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How can this be? Bears considering Jerry Angelo’s buddy Tim Ruskell for GM job

In another flight illogical thinking Tim Ruskell is rumored be candidate for Bears’ general manager job. Hello! Ruskell was brought

In another flight of illogical thinking, Tim Ruskell is rumored to be a candidate for the Bears’ general manager job. Hello! Ruskell was brought into the team’s front office by fired GM Jerry Angelo. | Otto Greule Jr.~Getty Images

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Updated: February 13, 2012 9:23AM

What’s most troubling about the Tim Ruskell rumors is not that they’re still around but that they started.

If I have this straight, the Bears fired general manager Jerry ­Angelo because they thought he wasn’t good at a job that puts a premium on the ability to identify talent. Now they’re apparently considering Ruskell for the vacant general manager job, even though Angelo was the one who had identified his old pal as a talent and hired him to be the team’s director of player personnel.

Is that about right? The failed GM’s handpicked man has a shot at replacing him?

The situation carries the same whiff of illogic that was wafting around Halas Hall last week, when the Bears announced that not only was coach Lovie Smith’s job safe after one playoff appearance in five seasons but that he would have input into who the next general manager would be. Fear not, the Bears told us; after a year, the new general manager will have the power to fire the coach who helped him get the job. What a relief.

According to reports, the Bears are considering Ruskell, who struggled as general manager in Seattle after a good start there. We’ll assume he gets along with Smith, which we all know is the main criterion for the job. Team president Ted Phillips has made it clear that Lovie is Bill Belichick in disguise. Whoever gets the GM job will have to agree with that assessment, as unrecognizable as it might be.

This would appear to be the time for a fresh start in the player evaluation department, seeing as how the Bears’ talent level was ­exposed after Jay Cutler went down with a broken thumb.

If the Bears are considering Ruskell, it’s clear they (a) don’t think they have a problem and (b) don’t want to spend the money to clean house and bring in a new scouting department.

I do believe Angelo was handicapped, to an extent, by the ­McCaskeys’ death grip on the purse strings. The Bears went through the 2011 season with about $18 million in salary-cap space. Some of that money went unspent because, they said, they believed in the players they already had. The Bears are big on comfort, but that wasn’t comfort. That was cheapness.

It would be one thing if ­McCaskey family members led ­extravagant lifestyles and needed the cash. You could understand if they were jetting to Paris every other weekend for truffles and caviar. But there is no suggestion of that. If anything, they seem more likely to drive to Arby’s.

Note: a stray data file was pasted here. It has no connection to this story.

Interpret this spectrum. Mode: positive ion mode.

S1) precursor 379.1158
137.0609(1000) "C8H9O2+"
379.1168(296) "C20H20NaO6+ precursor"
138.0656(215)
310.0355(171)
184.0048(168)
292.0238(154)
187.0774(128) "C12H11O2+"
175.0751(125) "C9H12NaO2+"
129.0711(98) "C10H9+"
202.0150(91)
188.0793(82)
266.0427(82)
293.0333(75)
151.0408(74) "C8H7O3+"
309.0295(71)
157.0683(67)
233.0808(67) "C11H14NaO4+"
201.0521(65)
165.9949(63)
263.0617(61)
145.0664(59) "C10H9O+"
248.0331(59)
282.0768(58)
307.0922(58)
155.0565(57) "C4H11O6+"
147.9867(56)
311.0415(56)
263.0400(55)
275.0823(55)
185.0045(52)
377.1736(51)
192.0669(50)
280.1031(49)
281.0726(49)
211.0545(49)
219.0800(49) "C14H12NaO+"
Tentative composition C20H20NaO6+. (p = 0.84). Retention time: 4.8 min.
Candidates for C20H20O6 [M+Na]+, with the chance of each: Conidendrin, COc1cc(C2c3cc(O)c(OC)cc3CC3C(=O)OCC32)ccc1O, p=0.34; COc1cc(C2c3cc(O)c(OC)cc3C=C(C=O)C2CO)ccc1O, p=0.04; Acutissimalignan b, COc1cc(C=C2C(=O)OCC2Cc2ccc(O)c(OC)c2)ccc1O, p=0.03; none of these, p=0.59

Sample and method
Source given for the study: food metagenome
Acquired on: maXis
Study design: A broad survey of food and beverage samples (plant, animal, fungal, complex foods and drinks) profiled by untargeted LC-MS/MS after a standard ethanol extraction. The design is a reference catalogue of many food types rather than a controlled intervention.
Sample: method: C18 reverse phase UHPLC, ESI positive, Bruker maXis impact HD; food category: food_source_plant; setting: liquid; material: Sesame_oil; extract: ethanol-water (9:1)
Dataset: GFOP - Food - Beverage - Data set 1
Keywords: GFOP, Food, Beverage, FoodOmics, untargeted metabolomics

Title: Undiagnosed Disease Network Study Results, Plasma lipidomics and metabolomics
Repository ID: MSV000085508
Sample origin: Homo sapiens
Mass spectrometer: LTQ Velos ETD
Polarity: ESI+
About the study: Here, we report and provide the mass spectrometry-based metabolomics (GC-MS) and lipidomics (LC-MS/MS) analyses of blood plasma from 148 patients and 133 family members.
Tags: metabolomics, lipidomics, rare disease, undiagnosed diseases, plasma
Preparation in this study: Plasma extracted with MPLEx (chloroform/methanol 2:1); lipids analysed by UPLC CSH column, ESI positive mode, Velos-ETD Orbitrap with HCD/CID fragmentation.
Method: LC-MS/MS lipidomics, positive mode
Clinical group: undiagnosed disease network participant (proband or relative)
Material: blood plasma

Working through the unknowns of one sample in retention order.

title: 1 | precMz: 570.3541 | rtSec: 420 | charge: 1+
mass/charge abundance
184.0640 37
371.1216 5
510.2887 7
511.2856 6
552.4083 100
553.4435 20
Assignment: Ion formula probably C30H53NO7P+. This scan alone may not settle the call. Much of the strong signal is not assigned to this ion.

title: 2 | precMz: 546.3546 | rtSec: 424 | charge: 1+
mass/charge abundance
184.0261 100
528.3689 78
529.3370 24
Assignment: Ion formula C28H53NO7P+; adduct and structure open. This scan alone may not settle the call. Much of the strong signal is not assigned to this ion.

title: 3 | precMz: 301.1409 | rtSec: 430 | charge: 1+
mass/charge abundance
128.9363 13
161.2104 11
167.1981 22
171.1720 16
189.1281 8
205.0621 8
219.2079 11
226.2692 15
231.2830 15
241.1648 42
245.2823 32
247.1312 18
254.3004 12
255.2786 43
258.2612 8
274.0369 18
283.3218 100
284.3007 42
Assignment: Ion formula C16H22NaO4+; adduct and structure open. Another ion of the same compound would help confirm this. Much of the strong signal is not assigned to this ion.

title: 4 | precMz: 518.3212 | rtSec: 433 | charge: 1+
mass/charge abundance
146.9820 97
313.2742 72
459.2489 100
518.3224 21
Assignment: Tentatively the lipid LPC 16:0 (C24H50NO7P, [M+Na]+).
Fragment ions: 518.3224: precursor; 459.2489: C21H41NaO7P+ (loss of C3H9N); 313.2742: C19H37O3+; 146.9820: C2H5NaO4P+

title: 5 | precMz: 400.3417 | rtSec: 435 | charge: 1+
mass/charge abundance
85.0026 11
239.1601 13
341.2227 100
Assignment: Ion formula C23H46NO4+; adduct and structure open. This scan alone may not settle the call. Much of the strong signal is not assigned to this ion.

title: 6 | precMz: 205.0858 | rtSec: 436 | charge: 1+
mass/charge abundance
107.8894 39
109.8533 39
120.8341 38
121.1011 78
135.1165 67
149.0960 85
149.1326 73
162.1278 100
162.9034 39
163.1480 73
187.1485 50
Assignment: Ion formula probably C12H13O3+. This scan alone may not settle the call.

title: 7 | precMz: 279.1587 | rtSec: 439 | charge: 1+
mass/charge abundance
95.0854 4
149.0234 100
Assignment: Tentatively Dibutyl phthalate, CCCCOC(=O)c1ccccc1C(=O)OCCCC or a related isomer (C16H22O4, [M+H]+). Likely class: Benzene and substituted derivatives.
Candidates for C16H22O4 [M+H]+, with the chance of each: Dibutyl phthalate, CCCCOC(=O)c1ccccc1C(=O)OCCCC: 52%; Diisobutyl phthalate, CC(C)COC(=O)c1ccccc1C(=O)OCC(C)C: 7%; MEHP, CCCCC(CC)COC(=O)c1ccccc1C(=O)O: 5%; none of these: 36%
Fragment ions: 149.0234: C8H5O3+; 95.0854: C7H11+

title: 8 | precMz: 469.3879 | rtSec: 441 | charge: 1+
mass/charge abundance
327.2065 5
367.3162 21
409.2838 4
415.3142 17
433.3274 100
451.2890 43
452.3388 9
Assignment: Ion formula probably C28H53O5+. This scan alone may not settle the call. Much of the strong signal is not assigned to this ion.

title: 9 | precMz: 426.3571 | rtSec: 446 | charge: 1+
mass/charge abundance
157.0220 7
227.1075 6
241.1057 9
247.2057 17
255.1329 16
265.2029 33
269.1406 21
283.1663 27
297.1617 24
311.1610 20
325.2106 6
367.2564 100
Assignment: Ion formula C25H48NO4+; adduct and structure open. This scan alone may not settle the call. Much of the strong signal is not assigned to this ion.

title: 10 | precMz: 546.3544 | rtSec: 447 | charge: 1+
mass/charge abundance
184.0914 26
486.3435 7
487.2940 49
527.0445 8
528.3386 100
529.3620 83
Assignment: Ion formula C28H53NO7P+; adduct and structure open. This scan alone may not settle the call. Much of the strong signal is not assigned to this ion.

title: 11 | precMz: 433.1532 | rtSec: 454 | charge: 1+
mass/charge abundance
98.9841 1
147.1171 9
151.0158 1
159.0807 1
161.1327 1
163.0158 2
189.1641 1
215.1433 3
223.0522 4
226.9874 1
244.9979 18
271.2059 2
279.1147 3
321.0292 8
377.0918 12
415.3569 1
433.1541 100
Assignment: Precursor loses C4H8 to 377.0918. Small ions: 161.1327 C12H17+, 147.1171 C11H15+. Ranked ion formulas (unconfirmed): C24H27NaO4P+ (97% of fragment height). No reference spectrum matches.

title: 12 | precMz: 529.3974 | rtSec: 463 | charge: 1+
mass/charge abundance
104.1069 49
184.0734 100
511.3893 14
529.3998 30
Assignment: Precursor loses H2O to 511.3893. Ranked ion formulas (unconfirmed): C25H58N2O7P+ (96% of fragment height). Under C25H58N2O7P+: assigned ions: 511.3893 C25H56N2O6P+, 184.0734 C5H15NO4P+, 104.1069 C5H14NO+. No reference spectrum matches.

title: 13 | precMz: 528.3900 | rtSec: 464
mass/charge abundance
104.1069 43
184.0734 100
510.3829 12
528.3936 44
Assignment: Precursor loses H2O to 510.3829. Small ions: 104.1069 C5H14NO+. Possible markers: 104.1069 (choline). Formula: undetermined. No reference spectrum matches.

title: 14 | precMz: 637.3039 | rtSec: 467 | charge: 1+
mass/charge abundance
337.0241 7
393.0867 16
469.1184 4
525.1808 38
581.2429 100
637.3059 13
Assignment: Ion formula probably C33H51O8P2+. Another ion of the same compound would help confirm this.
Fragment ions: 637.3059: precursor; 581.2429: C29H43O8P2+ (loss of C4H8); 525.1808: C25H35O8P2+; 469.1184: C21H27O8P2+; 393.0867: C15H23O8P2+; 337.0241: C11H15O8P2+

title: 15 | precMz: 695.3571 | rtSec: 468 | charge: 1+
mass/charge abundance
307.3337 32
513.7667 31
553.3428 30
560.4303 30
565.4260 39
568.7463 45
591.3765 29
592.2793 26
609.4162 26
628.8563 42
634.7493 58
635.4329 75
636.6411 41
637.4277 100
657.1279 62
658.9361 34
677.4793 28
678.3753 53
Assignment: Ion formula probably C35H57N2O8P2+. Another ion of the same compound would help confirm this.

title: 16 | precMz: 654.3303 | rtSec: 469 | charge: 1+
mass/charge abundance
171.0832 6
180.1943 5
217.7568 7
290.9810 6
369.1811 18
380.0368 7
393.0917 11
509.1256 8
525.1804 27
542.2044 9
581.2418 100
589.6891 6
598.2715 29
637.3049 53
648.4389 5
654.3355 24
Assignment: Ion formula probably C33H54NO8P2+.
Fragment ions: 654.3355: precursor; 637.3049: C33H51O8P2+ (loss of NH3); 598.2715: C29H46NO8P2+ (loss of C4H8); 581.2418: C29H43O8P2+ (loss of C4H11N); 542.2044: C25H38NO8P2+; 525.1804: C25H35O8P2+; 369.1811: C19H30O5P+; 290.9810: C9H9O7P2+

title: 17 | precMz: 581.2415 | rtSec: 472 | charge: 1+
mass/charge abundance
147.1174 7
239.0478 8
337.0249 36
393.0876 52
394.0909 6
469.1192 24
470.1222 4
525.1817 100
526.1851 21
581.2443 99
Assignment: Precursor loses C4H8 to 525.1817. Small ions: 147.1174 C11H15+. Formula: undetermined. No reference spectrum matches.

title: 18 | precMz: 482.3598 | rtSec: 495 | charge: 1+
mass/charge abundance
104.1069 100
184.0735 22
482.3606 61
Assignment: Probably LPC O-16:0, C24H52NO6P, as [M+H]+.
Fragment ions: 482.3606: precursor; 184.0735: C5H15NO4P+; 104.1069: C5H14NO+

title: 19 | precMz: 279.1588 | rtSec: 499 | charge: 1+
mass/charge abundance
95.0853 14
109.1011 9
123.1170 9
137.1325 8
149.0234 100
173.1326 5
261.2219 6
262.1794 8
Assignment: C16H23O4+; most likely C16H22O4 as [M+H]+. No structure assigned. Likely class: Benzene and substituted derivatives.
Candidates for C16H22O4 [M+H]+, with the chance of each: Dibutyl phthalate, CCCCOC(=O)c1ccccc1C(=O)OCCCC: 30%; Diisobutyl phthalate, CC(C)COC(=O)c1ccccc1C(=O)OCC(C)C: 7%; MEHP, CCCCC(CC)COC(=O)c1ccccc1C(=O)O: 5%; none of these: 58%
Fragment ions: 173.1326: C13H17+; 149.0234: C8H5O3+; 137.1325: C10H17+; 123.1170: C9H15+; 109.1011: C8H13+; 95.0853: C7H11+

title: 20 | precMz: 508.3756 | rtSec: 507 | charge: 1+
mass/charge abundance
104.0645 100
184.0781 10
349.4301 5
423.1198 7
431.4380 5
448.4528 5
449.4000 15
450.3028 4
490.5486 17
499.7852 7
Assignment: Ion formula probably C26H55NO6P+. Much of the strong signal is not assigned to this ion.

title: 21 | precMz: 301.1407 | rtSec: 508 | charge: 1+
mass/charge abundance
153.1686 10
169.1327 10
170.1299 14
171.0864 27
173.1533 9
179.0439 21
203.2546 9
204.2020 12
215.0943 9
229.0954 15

The family sits on top of a business that Forbes says is worth $1.093 billion, making it the eighth most valuable franchise in the NFL. When it comes to the actual playing of the sport, the standings say the Bears are so-so.

It’s why some of us are braced for the Ruskell appointment. It’s why we’re braced for the expedient move, the one that would come with the least upheaval, even though an upheaval is most certainly what this franchise needs. Feel free to walk around with your nose up in the air and say the Bears are historically superior to the Chiefs, the Bucs, the Ravens, the Rams, the Jets and the Saints. Just know that they have as many Super Bowl titles as those teams. One.

But we carry on here in Chicago, still dipping into nostalgia provided by the 1985 Bears. That’s enough gruel for us, isn’t it? If you have the audacity to speak up and say you want more, you’ll get more of the same and a ticket-price increase, for good measure.

The Bears don’t like change. They’re the person with the ­nagging cough who, out of fear of a cancer diagnosis, won’t make a doctor’s appointment. It’s why the team was content to elevate Mike Tice from offensive line coach to offensive coordinator, even though he had never been an offensive coordinator.

The Bears ensured it would be business as usual when they decided the next GM would have to keep Smith for 2012. It almost guaranteed the hiring of a yes man. It might be why potential candidates have taken other jobs.

Last week, the Raiders hired Reggie McKenzie to be their new general manager. His first order of business was to fire coach Hue Jackson after an 8-8 season. That’s the power a team normally gives a GM. That’s how it’s supposed to work. But not in Lake Forest, the backward capital of the world.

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